EMC Shares Plunge on Word of $2.1B Deal
Data storage provider EMC Corp. saw its stock dive Friday after announcing a $2.1 billion deal for RSA Security Inc. that represented a hefty premium for the computer authentication provider.
EMC said after markets closed Thursday that it will pay $28 for each share of RSA, a 22 percent premium above the $22.88 price at which RSA's shares closed -- and a 45 percent premium over RSA's closing price Wednesday, the last day of trading before RSA confirmed it was in buyout talks.
On Friday morning on the Nasdaq, RSA was trading at $27.29, its highest level since 2001. Meanwhile, investors sent shares of EMC down 94 cents, or 8.4 percent, to $10.31 -- the stock's lowest level since September 2004.
EMC's top executive, Joe Tucci, told analysts in a conference call Thursday that "a very competitive situation" emerged after RSA recently sought out prospective buyers interested in expanding their information security offerings.
In response to an analyst's question why EMC chose to buy RSA at a big premium rather than form partnerships with it, Tucci said, "RSA wasn't going to be around" and would be quickly snapped up by a rival.
Several analysts questioned whether EMC was paying too high a price for RSA -- the company's biggest-ever acquisition -- and whether EMC might realize better returns by stepping up an existing program to buy back shares of its long-stagnant stock.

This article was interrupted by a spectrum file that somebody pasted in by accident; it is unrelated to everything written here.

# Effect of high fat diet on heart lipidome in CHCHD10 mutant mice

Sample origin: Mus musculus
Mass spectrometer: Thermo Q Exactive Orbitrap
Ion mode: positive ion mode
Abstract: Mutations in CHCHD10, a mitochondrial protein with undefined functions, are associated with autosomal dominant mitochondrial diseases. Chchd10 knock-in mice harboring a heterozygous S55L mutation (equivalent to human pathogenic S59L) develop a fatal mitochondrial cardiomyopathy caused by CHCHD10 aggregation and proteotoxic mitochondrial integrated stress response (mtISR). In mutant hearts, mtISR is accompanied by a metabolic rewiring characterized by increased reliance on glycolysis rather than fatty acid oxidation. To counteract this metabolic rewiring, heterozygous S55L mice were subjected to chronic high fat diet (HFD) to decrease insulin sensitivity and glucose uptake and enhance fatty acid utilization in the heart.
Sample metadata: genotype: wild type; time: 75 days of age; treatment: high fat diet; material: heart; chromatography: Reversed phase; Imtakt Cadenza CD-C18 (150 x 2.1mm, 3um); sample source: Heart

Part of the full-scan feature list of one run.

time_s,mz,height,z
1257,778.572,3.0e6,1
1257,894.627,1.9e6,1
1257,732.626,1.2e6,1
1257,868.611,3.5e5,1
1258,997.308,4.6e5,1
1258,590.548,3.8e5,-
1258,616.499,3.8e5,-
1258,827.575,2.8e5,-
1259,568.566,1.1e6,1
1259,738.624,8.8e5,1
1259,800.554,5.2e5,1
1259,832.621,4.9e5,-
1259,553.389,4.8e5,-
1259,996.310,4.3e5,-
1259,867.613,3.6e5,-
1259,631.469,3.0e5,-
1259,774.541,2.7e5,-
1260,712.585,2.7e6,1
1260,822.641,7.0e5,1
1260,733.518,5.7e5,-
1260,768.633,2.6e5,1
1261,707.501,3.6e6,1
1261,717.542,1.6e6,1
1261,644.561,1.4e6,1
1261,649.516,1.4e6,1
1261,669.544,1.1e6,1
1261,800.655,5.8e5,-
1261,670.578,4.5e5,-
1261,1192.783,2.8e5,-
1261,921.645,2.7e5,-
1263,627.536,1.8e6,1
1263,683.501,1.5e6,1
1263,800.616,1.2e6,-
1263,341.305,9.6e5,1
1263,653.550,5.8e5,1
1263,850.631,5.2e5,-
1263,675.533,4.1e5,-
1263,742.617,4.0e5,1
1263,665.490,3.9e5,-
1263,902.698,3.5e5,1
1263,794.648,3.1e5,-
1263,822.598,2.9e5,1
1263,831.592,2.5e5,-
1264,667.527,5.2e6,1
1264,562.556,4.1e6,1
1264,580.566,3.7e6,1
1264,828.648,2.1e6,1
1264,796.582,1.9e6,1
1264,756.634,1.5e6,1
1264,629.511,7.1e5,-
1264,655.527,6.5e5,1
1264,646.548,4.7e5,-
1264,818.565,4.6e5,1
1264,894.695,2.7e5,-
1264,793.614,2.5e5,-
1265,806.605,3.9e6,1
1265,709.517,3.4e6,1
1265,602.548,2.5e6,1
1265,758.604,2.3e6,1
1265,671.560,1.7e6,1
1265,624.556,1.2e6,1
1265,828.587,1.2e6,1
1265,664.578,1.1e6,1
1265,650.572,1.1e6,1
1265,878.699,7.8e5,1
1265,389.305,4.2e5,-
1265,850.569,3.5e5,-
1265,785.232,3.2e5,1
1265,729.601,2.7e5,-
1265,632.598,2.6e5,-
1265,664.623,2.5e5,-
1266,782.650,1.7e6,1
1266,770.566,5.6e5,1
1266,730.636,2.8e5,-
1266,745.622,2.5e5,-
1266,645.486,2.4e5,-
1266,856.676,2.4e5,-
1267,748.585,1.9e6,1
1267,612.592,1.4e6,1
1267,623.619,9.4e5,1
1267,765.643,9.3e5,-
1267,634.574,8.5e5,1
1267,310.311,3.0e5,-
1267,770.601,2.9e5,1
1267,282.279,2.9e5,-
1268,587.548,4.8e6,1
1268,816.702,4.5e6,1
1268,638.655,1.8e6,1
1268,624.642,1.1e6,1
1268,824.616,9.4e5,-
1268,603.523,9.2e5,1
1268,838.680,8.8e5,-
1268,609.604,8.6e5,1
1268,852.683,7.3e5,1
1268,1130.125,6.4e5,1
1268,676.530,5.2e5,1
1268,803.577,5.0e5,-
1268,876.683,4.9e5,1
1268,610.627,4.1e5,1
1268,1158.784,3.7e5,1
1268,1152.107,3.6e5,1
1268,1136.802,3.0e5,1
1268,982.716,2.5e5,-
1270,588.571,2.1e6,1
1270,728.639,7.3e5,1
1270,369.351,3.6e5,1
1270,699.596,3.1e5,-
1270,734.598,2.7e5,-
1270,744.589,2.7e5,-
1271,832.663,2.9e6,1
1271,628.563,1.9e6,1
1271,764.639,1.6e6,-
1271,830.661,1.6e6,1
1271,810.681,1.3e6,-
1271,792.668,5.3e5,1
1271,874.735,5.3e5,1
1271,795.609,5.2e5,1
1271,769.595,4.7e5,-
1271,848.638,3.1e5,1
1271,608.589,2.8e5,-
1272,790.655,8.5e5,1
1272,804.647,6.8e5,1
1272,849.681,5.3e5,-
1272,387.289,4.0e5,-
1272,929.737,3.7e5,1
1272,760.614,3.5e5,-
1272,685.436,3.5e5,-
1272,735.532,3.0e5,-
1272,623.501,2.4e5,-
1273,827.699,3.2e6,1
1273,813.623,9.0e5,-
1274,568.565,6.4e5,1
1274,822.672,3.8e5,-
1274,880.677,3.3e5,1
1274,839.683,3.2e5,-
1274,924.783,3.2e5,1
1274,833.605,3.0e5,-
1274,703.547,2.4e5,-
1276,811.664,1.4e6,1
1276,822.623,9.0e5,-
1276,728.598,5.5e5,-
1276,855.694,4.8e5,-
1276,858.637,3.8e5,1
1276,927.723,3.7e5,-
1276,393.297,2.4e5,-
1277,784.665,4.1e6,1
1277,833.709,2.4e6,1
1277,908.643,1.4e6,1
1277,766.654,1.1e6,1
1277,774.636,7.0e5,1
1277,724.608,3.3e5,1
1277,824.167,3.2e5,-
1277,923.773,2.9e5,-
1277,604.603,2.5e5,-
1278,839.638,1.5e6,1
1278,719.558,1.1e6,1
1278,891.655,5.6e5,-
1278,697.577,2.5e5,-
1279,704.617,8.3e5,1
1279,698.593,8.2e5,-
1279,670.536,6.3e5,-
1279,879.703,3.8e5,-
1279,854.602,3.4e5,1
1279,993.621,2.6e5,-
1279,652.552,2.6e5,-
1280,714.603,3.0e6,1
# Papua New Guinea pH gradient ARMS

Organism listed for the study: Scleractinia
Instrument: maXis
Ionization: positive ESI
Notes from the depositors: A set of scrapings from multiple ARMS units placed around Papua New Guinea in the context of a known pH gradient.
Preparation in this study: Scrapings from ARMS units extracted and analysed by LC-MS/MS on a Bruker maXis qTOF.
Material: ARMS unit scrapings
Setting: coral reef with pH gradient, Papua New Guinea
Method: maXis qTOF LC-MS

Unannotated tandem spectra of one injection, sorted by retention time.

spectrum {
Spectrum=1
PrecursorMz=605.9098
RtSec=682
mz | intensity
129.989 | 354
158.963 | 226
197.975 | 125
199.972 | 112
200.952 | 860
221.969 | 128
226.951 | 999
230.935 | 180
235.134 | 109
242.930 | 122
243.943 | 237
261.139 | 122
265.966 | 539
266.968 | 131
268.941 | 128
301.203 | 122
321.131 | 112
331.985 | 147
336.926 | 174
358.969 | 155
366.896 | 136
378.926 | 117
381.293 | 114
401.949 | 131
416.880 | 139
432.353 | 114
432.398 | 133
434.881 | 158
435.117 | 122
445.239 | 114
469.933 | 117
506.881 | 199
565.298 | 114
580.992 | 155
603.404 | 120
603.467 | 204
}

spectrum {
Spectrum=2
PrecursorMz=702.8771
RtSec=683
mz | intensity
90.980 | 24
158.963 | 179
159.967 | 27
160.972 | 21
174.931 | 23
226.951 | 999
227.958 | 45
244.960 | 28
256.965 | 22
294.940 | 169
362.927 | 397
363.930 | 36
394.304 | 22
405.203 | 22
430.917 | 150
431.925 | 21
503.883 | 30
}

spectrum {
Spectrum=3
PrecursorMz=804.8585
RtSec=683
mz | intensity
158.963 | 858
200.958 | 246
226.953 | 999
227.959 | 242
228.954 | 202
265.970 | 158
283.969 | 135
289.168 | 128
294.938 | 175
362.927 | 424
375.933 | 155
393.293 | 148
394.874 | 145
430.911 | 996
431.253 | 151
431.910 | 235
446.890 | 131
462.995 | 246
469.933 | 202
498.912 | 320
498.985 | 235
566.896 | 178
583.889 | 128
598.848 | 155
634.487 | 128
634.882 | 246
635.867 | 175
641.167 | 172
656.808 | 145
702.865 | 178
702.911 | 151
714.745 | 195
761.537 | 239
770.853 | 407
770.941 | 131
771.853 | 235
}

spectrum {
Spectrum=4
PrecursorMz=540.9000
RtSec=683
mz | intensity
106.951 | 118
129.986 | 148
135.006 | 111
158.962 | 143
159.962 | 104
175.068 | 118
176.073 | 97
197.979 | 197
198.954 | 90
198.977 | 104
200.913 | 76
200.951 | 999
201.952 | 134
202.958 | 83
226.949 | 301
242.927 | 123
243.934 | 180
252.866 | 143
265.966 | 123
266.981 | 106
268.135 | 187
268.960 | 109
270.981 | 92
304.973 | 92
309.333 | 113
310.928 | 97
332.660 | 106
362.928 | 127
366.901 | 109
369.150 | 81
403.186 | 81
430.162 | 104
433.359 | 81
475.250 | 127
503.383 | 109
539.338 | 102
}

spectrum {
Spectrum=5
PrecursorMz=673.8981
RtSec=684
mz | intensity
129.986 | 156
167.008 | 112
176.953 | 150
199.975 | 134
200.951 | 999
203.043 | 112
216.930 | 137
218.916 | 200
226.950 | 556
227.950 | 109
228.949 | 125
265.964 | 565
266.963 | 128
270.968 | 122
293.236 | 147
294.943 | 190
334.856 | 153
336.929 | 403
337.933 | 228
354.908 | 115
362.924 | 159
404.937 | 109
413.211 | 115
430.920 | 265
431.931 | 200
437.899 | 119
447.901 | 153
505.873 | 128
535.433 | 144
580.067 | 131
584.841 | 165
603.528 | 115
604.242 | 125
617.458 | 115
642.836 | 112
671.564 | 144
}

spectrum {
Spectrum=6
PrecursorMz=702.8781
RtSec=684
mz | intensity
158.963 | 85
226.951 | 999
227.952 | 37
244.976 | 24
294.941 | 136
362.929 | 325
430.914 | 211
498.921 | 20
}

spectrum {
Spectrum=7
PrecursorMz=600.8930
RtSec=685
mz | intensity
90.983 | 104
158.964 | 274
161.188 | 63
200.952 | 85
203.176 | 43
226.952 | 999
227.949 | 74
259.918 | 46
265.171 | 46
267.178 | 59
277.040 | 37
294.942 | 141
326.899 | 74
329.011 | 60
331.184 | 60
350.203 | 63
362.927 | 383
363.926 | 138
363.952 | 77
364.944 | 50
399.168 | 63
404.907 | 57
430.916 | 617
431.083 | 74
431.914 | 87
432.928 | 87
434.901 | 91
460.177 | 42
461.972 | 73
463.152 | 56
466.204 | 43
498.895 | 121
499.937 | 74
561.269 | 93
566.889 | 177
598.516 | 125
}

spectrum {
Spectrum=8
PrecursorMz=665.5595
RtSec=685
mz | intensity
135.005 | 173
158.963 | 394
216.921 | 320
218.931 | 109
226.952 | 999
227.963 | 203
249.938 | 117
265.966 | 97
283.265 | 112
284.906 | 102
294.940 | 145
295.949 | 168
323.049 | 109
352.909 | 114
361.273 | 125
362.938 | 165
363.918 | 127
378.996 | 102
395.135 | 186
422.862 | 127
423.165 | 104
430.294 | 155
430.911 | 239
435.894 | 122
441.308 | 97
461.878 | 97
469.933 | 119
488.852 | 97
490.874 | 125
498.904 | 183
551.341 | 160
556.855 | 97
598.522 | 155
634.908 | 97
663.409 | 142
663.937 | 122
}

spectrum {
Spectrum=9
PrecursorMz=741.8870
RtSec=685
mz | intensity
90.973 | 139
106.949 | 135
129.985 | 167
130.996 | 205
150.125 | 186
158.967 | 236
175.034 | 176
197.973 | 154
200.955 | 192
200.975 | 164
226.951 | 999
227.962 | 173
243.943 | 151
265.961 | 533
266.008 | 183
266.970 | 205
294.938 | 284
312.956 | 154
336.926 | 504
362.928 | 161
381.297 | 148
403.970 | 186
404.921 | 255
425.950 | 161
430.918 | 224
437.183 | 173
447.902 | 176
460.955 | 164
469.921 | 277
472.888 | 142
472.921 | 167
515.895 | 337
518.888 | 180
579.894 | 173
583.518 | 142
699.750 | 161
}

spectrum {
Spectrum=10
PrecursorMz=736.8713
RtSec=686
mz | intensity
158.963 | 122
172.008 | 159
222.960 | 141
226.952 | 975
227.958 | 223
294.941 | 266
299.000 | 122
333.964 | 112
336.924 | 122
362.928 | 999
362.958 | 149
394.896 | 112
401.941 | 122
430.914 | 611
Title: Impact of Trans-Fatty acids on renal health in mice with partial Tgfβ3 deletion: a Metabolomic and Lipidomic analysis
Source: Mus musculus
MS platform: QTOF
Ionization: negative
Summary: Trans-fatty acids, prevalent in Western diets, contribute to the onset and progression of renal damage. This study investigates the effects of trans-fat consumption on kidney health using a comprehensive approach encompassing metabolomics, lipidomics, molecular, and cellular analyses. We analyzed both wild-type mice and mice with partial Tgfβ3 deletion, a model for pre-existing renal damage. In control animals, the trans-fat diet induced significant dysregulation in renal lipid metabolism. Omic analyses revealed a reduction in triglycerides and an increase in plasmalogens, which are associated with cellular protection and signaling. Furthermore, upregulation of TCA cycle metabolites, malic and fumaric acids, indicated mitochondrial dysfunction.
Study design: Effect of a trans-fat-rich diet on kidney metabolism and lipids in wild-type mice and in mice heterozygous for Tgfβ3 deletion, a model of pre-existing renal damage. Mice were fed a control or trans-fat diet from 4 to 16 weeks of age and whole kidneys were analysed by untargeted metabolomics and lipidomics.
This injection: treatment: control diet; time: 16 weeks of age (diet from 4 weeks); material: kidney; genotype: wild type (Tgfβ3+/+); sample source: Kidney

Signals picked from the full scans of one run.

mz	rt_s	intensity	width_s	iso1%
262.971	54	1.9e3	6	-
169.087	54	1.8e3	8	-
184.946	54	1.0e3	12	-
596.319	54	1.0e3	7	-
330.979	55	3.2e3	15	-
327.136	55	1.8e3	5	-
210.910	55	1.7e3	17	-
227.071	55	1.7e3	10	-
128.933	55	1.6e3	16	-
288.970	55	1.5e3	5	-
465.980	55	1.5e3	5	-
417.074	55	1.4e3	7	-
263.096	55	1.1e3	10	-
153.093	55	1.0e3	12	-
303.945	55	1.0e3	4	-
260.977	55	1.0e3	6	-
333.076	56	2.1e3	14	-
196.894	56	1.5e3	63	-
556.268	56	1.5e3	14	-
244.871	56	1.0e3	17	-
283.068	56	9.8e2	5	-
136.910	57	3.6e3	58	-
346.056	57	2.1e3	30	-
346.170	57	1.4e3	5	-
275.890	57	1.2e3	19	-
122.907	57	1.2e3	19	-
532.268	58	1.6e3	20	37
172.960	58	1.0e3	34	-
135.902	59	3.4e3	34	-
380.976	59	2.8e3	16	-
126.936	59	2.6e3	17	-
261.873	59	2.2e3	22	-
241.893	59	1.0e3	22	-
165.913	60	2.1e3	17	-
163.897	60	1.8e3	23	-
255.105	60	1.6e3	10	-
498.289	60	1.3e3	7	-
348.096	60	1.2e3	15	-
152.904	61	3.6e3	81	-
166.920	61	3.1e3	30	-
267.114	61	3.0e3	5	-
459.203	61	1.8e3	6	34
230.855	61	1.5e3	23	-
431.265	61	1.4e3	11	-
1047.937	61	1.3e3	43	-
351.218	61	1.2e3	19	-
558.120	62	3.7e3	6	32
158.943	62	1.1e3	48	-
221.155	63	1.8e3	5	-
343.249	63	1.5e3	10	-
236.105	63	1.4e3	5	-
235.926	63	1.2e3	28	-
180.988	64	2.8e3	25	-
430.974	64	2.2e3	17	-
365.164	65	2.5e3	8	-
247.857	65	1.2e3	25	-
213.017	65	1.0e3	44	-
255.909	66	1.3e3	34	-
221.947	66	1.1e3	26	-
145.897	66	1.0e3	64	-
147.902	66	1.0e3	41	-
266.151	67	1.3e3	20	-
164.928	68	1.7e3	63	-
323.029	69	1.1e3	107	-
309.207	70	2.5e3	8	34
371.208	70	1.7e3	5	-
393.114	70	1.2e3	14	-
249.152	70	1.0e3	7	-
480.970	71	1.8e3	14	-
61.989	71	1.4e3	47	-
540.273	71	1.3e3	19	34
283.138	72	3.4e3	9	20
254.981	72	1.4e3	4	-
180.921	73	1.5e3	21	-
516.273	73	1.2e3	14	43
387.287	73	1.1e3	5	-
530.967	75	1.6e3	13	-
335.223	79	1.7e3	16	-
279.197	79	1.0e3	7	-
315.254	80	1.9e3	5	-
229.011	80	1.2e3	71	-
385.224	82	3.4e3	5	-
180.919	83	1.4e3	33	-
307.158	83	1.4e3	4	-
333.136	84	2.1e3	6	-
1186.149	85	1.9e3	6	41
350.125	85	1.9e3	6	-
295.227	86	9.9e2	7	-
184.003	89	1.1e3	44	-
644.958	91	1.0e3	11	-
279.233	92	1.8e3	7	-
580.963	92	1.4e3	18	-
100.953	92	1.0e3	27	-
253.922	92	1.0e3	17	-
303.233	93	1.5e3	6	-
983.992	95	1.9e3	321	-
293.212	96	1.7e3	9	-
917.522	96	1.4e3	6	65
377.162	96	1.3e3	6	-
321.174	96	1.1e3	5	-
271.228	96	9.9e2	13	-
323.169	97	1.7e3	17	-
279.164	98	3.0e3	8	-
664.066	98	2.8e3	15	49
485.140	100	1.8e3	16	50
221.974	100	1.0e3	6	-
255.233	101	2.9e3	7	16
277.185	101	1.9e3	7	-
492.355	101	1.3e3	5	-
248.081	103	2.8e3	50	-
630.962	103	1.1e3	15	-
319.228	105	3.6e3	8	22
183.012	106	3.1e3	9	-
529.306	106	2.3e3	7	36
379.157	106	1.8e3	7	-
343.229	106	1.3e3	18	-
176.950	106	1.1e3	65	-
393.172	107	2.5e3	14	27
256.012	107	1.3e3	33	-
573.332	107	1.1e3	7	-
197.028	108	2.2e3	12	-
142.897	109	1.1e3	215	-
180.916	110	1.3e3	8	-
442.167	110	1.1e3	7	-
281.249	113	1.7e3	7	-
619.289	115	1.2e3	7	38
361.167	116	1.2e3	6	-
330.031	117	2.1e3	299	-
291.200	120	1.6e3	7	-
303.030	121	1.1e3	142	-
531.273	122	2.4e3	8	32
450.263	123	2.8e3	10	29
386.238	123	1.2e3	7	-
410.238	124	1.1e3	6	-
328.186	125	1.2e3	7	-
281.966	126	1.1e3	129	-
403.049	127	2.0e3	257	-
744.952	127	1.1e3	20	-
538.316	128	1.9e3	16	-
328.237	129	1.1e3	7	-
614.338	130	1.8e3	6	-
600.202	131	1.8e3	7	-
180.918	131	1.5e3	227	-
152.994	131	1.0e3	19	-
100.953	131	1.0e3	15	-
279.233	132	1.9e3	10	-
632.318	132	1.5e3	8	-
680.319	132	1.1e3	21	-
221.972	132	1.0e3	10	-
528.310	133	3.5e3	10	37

Tucci said the deal will yield long-term gains, and address increasing demand from EMC's corporate customers to use encryption and other techniques to better secure data.
"This was a missing piece in the information infrastructure puzzle," Tucci said. "If we do this right, I absolutely, positively, believe there is upside."
Tucci, EMC's chairman, president and CEO, and Art Coviello, RSA's president and CEO, did not identify other companies that expressed interest in buying RSA, a 20-year-old company with about 1,200 employees and $310 million in revenue last year, compared with EMC's nearly $10 billion.
RSA is known for an annual security conference that it stages, as well as millions of business card-sized "SecurID" tokens that display an ever-changing six-digit code computer users must type to gain access to networks. One of the companies that became today's RSA was founded by three Massachusetts Institute of Technology professors who helped develop a seminal method of cryptography.